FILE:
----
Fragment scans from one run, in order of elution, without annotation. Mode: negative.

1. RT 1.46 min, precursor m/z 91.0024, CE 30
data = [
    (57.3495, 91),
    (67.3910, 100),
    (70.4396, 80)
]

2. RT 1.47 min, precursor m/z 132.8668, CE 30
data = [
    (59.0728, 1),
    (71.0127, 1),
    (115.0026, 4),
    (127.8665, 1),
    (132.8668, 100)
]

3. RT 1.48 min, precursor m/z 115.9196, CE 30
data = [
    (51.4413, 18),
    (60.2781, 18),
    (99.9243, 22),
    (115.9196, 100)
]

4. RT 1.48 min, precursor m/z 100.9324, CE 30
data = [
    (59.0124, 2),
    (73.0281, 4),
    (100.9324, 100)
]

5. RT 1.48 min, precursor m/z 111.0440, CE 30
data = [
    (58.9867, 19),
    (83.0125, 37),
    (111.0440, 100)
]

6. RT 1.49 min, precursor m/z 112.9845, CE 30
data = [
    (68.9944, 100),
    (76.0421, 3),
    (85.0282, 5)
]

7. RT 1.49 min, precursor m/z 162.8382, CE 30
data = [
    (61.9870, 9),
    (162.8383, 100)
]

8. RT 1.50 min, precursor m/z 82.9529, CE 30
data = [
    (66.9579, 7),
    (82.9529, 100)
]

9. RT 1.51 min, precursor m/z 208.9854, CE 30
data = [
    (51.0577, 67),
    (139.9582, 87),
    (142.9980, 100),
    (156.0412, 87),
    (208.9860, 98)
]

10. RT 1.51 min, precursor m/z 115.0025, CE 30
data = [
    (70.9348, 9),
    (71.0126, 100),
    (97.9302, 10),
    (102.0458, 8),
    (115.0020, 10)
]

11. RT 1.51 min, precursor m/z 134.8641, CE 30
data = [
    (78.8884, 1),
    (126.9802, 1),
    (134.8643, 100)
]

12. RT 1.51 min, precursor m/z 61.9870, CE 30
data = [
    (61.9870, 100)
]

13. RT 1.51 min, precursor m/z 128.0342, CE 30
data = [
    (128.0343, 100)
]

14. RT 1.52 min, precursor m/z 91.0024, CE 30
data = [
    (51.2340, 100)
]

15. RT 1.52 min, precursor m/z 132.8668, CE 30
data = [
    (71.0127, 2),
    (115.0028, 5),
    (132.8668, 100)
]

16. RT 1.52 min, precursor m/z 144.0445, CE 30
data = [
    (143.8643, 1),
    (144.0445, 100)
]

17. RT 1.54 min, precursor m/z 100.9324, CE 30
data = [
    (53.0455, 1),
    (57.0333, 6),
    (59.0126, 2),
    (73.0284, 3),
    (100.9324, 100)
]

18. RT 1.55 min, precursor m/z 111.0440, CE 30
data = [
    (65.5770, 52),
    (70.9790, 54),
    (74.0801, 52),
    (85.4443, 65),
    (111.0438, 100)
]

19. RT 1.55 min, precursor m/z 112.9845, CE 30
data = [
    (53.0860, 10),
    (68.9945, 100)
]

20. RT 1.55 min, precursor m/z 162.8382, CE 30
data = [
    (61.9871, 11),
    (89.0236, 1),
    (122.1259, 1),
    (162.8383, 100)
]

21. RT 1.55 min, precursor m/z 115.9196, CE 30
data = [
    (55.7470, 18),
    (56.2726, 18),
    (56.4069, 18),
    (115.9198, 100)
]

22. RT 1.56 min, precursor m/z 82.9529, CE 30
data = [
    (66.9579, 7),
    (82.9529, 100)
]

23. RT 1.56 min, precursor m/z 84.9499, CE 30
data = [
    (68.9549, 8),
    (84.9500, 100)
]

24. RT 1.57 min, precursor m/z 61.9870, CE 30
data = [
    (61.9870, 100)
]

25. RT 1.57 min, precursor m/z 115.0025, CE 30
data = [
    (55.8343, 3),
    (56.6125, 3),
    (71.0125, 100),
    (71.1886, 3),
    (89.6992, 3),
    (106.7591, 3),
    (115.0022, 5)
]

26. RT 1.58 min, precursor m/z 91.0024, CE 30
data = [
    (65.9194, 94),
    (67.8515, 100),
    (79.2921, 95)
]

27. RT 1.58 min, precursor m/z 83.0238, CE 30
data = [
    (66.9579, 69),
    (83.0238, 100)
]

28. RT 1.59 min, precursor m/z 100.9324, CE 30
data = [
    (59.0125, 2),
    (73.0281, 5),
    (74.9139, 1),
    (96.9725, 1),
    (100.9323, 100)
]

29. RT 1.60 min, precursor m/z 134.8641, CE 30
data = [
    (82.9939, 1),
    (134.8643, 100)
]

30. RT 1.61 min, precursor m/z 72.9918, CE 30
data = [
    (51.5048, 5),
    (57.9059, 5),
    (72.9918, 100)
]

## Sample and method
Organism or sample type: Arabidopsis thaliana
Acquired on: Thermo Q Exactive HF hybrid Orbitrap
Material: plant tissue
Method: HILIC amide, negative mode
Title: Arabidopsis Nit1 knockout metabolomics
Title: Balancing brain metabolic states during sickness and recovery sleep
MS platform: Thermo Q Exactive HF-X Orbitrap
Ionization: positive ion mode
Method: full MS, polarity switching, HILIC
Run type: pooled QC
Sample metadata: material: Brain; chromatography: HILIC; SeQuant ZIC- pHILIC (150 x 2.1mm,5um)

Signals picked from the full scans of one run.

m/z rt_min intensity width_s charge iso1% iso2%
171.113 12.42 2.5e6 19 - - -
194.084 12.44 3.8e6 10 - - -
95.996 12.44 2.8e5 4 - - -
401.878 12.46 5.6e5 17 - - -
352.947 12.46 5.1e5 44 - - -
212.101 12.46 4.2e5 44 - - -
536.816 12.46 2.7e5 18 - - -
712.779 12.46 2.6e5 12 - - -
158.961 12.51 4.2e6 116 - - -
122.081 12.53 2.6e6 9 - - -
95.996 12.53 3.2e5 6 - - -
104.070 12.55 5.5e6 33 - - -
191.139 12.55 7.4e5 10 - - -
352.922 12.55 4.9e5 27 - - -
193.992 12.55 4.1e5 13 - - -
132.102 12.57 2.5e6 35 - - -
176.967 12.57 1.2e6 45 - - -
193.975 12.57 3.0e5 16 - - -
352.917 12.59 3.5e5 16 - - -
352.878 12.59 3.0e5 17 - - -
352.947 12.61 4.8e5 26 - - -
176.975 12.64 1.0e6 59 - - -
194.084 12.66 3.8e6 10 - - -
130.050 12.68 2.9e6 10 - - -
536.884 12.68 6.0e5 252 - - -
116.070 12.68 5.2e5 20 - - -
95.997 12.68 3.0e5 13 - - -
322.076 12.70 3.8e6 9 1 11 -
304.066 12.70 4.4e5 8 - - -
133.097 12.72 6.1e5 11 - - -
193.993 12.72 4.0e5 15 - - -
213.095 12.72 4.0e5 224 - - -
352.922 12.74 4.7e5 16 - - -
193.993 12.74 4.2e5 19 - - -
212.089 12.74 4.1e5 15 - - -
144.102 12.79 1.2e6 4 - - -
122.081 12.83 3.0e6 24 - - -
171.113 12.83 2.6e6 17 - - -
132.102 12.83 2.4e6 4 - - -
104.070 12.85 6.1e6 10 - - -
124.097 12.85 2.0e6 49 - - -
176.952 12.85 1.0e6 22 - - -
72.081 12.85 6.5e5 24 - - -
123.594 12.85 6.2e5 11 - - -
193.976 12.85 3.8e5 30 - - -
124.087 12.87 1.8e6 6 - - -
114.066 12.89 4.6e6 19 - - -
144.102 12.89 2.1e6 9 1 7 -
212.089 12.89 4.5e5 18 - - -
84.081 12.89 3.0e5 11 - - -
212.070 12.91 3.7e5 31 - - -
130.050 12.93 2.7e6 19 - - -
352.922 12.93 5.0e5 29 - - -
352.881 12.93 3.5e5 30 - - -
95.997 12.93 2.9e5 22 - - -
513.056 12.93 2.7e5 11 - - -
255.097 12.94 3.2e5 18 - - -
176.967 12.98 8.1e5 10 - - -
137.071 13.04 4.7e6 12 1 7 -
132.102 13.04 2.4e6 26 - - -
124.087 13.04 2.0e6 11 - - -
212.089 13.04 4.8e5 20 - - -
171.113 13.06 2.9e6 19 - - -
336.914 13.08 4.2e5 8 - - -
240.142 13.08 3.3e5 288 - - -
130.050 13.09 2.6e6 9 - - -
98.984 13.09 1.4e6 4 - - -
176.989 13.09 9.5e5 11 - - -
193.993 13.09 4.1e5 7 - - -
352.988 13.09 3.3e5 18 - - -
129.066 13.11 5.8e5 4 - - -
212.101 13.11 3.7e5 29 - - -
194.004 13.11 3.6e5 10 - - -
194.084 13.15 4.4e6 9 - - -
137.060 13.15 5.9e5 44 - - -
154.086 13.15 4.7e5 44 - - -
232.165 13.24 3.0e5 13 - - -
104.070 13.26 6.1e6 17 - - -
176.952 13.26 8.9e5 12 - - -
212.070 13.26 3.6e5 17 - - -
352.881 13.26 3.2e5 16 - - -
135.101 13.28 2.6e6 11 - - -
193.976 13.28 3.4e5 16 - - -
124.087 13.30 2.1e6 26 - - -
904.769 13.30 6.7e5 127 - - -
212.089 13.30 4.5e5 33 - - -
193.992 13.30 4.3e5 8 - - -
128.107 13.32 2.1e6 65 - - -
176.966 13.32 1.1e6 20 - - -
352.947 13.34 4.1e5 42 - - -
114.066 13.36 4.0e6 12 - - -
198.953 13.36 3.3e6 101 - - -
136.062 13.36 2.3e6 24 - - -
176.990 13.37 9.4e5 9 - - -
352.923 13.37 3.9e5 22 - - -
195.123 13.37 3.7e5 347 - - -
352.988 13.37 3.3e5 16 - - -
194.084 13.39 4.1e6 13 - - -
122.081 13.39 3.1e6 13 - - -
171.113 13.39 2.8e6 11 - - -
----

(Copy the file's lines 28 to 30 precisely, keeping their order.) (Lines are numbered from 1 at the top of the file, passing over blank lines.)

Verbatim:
]

5. RT 1.48 min, precursor m/z 111.0440, CE 30
data = [